Music always has moved Carlos Lopez — literally.
At only 3-years old sitting in mom Monica Salazar-Orr’s lap at a symphony concert in Ecuador, where he was raised, the toddler already made it a practice to regularly imitate the conductor during performances. He waved his arms in rhythm with the music.
“And he would cry when we would leave,” she said.
Lopez, now 15 and a Columbus resident since last summer, still loves music. Except his dreams have grown up with him.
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The home-schooled sophomore-to-be now is a flutist and is conducting an eight-member chamber orchestra — fittingly known as Octo Carmonia, Latin meaning harmony of eight — that he began organizing in the fall. The ensemble has played at events at locations such as Terrace Lake Church and Grace Lutheran Church.
“I have been improvising the conducting,” he said, adding that a myriad of online videos help.
Plus, he’s picked up tips from Josh Aerie, music director of the mostly volunteer Columbus Symphony Orchestra, in which Lopez plays flute. When the teen began playing in the Columbus Youth Orchestra soon after arriving here in July 2019 from Ecuador, he knew no English. So his mom attended rehearsals and interpreted for him.
“It’s easy to see how much music means to him,” said youth orchestra conductor Vanessa Edwards.
Music motivated him to learn the new language at a time when he missed home — and ideally wanted to continue his Spanish.
“Everyone spoke English there (at rehearsals),” Lopez said. “So I put forth more effort to learn to understand the conductor and my fellow musicians.”
His ensemble began simply. He attended a meeting with part of the local Japanese community that has been so supportive of him, and organizers asked him to play the flute, along with a Japanese trombone player. From there, he met more instrumental performers, and that sparked the chamber group to begin forming.
The ensemble started rehearsing in November with seven members: Jessica Kim, violin; Joana Kim, violin; Miyu Fujiwara, clarinet; Yuki Yamanaka, trumpet; Youki Murabayashi, piano; Kotaro Kaneda, trombone; and Nao Miura, euphonium. He hopes to recruit many more students to the group.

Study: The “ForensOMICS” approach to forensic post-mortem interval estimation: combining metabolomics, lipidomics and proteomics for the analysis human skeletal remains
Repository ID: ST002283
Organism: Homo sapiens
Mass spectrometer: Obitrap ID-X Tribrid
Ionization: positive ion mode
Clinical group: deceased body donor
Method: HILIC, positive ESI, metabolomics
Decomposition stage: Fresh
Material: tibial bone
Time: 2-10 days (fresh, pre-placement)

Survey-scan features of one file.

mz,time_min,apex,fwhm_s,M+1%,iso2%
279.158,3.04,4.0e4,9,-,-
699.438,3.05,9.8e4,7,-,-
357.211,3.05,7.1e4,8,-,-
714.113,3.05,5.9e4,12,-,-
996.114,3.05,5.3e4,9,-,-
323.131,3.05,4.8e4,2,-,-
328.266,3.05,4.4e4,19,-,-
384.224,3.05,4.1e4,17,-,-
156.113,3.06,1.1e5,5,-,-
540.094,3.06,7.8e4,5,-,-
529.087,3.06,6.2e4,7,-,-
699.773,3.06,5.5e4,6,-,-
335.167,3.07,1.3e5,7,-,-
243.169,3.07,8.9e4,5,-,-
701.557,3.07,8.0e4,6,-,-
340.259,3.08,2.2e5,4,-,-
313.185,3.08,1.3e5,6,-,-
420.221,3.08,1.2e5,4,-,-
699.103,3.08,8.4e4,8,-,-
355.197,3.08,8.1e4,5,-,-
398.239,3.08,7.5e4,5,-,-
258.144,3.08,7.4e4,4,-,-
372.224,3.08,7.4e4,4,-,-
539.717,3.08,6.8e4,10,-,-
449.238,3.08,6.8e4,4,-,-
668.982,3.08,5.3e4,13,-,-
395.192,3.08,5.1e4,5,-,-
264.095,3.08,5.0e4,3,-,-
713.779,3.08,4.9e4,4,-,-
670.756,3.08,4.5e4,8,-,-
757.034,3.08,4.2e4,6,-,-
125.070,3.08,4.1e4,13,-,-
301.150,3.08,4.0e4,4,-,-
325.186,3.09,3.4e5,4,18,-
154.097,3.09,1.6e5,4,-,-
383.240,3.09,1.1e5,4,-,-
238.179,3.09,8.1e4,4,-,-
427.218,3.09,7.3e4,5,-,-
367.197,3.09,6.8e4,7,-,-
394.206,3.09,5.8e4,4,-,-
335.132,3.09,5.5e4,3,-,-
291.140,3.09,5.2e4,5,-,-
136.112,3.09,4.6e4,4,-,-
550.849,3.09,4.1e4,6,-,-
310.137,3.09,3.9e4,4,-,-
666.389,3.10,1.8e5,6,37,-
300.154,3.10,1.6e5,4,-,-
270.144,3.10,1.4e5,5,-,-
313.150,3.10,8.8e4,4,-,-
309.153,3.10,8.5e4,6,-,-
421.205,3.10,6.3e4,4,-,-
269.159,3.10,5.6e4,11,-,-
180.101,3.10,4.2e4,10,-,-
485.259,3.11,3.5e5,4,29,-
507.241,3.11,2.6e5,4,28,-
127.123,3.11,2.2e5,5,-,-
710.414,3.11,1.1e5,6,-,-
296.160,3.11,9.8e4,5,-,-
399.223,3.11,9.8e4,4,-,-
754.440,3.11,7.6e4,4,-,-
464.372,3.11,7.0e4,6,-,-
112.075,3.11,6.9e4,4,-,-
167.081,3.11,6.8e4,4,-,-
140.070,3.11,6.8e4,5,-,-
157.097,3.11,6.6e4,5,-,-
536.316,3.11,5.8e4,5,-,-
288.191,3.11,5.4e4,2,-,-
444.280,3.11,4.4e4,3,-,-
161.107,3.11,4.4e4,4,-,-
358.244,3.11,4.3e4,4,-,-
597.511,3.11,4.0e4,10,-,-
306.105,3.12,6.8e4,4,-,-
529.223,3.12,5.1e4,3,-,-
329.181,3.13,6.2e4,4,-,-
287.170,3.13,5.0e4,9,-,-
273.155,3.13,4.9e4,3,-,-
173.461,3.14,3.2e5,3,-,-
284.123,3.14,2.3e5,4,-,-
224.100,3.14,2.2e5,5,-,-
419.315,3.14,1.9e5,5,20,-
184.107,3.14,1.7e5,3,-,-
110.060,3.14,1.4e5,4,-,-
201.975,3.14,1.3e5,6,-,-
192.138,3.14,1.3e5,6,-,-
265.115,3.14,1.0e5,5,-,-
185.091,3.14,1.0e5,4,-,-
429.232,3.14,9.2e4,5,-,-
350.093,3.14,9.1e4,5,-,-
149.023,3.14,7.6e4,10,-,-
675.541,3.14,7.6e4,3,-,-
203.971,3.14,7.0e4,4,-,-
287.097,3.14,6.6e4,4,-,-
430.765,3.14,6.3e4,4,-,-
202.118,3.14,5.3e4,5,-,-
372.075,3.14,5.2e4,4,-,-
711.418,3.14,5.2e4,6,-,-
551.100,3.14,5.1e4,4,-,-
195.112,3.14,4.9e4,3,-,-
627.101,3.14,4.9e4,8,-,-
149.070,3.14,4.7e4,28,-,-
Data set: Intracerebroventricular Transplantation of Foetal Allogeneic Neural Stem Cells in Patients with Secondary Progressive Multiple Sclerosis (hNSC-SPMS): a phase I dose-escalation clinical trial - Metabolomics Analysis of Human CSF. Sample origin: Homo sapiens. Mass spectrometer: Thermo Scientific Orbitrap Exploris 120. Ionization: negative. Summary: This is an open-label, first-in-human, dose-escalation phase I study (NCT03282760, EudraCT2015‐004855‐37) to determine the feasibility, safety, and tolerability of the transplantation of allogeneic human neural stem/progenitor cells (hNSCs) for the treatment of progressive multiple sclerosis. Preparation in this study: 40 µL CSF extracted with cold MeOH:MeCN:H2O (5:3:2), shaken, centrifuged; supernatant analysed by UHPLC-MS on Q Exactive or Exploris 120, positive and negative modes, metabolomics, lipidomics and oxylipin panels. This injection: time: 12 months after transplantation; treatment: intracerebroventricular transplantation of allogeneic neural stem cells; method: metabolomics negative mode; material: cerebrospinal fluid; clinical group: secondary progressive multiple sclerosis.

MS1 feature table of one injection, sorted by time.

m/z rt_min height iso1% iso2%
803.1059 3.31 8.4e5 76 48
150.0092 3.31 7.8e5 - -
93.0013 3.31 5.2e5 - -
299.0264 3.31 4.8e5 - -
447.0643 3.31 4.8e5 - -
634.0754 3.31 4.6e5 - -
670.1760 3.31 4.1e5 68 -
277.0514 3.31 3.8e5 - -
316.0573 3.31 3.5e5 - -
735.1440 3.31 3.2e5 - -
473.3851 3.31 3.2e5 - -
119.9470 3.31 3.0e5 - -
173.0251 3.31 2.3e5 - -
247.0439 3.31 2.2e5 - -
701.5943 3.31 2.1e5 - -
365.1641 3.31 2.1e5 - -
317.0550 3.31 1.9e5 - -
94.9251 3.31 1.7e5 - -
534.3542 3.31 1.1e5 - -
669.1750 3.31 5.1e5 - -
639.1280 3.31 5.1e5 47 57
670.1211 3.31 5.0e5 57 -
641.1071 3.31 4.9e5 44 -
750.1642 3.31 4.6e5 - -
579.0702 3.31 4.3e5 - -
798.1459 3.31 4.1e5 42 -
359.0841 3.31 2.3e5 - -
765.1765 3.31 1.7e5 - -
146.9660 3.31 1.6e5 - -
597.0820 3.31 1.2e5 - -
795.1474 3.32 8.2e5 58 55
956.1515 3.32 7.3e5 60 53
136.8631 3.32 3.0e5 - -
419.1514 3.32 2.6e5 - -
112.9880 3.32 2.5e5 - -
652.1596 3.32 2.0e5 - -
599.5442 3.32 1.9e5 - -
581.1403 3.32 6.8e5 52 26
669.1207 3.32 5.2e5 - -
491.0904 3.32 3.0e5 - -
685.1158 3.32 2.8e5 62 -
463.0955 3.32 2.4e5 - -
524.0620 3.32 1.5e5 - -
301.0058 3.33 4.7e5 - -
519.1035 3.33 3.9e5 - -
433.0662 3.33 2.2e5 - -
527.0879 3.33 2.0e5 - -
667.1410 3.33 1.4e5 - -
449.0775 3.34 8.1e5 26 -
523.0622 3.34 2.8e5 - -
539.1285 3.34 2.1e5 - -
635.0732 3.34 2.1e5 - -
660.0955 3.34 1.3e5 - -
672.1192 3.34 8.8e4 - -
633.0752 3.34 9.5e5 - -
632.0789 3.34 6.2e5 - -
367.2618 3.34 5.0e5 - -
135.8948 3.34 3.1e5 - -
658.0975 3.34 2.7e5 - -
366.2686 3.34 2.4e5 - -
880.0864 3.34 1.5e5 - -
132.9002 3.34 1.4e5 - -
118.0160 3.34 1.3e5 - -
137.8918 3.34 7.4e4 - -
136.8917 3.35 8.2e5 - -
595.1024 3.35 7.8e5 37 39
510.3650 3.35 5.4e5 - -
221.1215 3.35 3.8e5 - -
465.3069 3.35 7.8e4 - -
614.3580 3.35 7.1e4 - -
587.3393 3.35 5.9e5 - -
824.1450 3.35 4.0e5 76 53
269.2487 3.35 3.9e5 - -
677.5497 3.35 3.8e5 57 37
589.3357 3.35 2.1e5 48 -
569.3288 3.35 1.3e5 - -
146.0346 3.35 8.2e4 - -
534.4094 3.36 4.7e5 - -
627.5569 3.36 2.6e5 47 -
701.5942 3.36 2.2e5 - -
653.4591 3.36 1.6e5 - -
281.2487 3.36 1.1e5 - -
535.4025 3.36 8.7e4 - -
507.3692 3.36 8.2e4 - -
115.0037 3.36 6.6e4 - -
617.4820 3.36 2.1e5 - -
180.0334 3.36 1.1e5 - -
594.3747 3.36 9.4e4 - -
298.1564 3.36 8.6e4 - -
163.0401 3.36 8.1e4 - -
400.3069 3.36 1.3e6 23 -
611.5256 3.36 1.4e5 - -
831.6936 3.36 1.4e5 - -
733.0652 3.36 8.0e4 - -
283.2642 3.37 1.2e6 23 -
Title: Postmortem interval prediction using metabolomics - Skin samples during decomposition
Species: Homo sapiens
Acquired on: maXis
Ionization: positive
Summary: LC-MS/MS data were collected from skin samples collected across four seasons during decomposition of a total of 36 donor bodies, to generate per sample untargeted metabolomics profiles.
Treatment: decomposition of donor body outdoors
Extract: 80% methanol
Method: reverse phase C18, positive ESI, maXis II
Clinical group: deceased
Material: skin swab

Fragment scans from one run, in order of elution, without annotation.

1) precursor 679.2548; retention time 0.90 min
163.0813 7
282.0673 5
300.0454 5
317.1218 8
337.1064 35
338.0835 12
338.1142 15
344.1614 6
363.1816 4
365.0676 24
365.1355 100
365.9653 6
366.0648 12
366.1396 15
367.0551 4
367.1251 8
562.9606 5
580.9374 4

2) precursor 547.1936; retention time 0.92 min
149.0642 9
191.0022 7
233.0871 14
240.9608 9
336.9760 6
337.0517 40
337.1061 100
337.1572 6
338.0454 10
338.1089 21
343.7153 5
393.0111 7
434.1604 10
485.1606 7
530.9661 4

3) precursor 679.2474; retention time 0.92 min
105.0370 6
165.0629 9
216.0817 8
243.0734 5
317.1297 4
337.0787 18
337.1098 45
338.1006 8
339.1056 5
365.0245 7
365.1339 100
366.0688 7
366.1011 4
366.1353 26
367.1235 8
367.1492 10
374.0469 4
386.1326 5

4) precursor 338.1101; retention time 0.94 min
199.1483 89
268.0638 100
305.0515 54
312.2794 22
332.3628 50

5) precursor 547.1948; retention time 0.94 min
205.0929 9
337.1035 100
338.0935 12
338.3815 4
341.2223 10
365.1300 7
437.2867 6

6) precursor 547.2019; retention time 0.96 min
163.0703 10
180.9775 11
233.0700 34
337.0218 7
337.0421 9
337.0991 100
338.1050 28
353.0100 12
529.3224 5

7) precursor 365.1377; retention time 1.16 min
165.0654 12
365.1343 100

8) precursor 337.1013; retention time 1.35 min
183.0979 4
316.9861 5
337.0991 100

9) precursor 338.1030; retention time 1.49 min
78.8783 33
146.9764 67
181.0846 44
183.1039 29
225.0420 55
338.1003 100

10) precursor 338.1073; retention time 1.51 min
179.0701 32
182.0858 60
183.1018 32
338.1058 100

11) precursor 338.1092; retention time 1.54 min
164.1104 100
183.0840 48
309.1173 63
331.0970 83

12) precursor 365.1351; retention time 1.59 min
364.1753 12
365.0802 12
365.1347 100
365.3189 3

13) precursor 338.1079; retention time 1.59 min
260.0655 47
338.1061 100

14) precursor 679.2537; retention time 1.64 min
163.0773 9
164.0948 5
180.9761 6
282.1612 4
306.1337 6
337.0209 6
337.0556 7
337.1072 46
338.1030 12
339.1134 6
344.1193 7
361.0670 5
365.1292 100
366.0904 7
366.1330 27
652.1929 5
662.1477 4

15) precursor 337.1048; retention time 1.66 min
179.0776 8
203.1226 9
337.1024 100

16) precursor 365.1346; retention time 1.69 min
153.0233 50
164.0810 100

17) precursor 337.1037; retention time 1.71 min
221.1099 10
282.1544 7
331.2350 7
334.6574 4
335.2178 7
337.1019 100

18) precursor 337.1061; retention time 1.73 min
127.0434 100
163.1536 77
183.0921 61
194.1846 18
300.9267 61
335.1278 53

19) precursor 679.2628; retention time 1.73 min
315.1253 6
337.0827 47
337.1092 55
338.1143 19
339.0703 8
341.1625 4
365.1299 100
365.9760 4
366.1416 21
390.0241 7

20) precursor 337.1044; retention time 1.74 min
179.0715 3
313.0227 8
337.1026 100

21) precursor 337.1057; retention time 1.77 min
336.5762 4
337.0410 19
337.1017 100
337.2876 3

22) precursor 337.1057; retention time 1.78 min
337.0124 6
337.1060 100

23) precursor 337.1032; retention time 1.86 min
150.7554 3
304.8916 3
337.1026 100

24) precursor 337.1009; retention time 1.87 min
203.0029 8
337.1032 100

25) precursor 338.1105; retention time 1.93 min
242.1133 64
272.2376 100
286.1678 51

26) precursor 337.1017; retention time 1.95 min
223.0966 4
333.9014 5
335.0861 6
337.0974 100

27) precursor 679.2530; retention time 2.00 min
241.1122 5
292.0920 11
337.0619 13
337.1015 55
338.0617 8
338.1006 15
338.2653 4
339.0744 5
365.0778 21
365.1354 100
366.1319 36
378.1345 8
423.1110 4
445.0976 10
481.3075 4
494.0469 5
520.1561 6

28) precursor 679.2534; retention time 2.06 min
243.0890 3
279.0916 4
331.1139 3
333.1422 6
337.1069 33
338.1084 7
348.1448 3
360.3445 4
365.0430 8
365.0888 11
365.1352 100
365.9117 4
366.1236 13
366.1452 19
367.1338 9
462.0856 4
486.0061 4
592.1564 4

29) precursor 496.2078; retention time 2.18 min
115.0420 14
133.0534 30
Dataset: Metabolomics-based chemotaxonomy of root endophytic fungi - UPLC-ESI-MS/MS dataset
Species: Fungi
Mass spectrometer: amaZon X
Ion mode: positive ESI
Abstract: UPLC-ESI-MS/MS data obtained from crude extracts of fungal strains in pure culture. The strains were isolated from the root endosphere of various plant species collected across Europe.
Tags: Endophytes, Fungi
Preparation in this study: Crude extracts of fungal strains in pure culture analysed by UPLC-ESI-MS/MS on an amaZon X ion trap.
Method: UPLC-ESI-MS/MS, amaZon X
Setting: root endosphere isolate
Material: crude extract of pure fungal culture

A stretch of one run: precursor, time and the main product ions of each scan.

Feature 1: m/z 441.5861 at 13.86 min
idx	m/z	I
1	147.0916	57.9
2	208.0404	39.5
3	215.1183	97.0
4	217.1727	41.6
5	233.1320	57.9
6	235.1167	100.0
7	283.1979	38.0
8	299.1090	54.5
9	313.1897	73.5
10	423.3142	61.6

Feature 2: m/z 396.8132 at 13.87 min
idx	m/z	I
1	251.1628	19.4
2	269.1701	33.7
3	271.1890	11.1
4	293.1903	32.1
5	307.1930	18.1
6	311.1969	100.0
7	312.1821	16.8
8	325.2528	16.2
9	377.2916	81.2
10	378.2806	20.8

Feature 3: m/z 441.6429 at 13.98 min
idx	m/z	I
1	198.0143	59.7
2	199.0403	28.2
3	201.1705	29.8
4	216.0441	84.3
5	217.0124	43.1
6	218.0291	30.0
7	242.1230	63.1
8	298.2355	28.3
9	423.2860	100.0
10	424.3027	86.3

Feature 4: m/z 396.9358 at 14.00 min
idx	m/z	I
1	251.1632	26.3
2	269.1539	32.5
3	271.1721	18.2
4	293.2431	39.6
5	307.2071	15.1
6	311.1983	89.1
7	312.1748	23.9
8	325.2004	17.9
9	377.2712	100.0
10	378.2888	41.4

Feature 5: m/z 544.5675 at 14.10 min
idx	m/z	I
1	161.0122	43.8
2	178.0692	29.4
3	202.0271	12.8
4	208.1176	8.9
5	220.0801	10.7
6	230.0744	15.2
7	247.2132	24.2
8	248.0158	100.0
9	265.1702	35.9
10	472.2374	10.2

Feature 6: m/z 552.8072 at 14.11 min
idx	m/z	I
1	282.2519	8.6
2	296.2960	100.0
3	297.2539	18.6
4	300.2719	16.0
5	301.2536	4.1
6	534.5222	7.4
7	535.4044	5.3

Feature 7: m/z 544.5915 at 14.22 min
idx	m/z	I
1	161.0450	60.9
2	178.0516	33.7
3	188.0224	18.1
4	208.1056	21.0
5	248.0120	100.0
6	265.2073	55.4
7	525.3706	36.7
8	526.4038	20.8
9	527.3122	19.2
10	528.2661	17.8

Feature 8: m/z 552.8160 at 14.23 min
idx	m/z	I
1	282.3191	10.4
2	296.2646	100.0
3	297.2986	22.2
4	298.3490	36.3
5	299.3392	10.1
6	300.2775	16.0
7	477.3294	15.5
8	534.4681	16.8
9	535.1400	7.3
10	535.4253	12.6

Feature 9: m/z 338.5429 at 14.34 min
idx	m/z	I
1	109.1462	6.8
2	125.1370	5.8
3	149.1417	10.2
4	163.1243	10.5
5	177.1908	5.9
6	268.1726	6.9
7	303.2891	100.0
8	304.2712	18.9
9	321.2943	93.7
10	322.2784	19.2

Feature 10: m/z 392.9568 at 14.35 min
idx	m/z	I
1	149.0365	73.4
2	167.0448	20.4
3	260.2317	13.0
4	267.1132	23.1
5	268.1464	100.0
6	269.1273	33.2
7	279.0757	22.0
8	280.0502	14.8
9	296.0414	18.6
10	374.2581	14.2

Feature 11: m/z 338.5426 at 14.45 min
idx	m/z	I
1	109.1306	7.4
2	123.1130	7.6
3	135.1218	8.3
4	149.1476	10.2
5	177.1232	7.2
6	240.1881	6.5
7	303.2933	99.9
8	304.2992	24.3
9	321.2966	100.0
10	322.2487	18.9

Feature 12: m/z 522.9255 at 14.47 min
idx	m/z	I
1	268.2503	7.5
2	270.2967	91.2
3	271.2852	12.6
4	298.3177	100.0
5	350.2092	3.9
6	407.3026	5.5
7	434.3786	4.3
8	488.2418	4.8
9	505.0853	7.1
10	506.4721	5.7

Current members are passionate enough about their music — music that has resulted in three well-rehearsed pieces currently — that they met on Zoom during the statewide quarantine period. They since have returned to in-person rehearsals at Donner Center.
A recent practice session there included a jaunty and spirited version of “Joy to the World,” since the group hopes to perform a Christmas concert at Terrace Lake Church late this year. The song seems fitting, since Lopez looked to be a picture of joy in front of his musicians. But he offered a reminder that this experience is about more than the exuberance of music.
“The best part of this,” Lopez said, “is the chance to serve the community.”
As part of that vision, he would love nothing better than to host a performance at some point on the Bartholomew County Library Plaza. Ask him about that hope, and he will answer rather matter-of-factly.
“I don’t see any other orchestra playing there right now,” he said.
The last to do so was the local symphony to kick off its 2017 season with orchestra members positioned on the Exhibit Columbus whimsical installation known as “Conversation Plinth.”
Euphonium player Miura recalled how Lopez chatted with her once about how Carl Philipp Stamitz’s “Flute Concerto” told the story of Lopez’s life and challenges. It changed Miura’s performance perspective.
“After that, I try playing the music while thinking and feeling the story (behind it),” Muira said.
Wolfgang Amadeus Mozart is his favorite composer.
“I just like his musical style and I like his tone,” Lopez said. “It’s not heavy.”
So Lopez continues to dream of future studies at the Indiana University, where he is a member of the Flute Academy at Jacobs School of Music. And he continues to dream of conducting.
“He definitely has a vision,” Salazar-Orr said.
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Carlos Lopez, son of Tim Orr and Monica Salazar-Orr and conductor of a student chamber orchestra, is seeking more musicians to play.
Information: [email protected]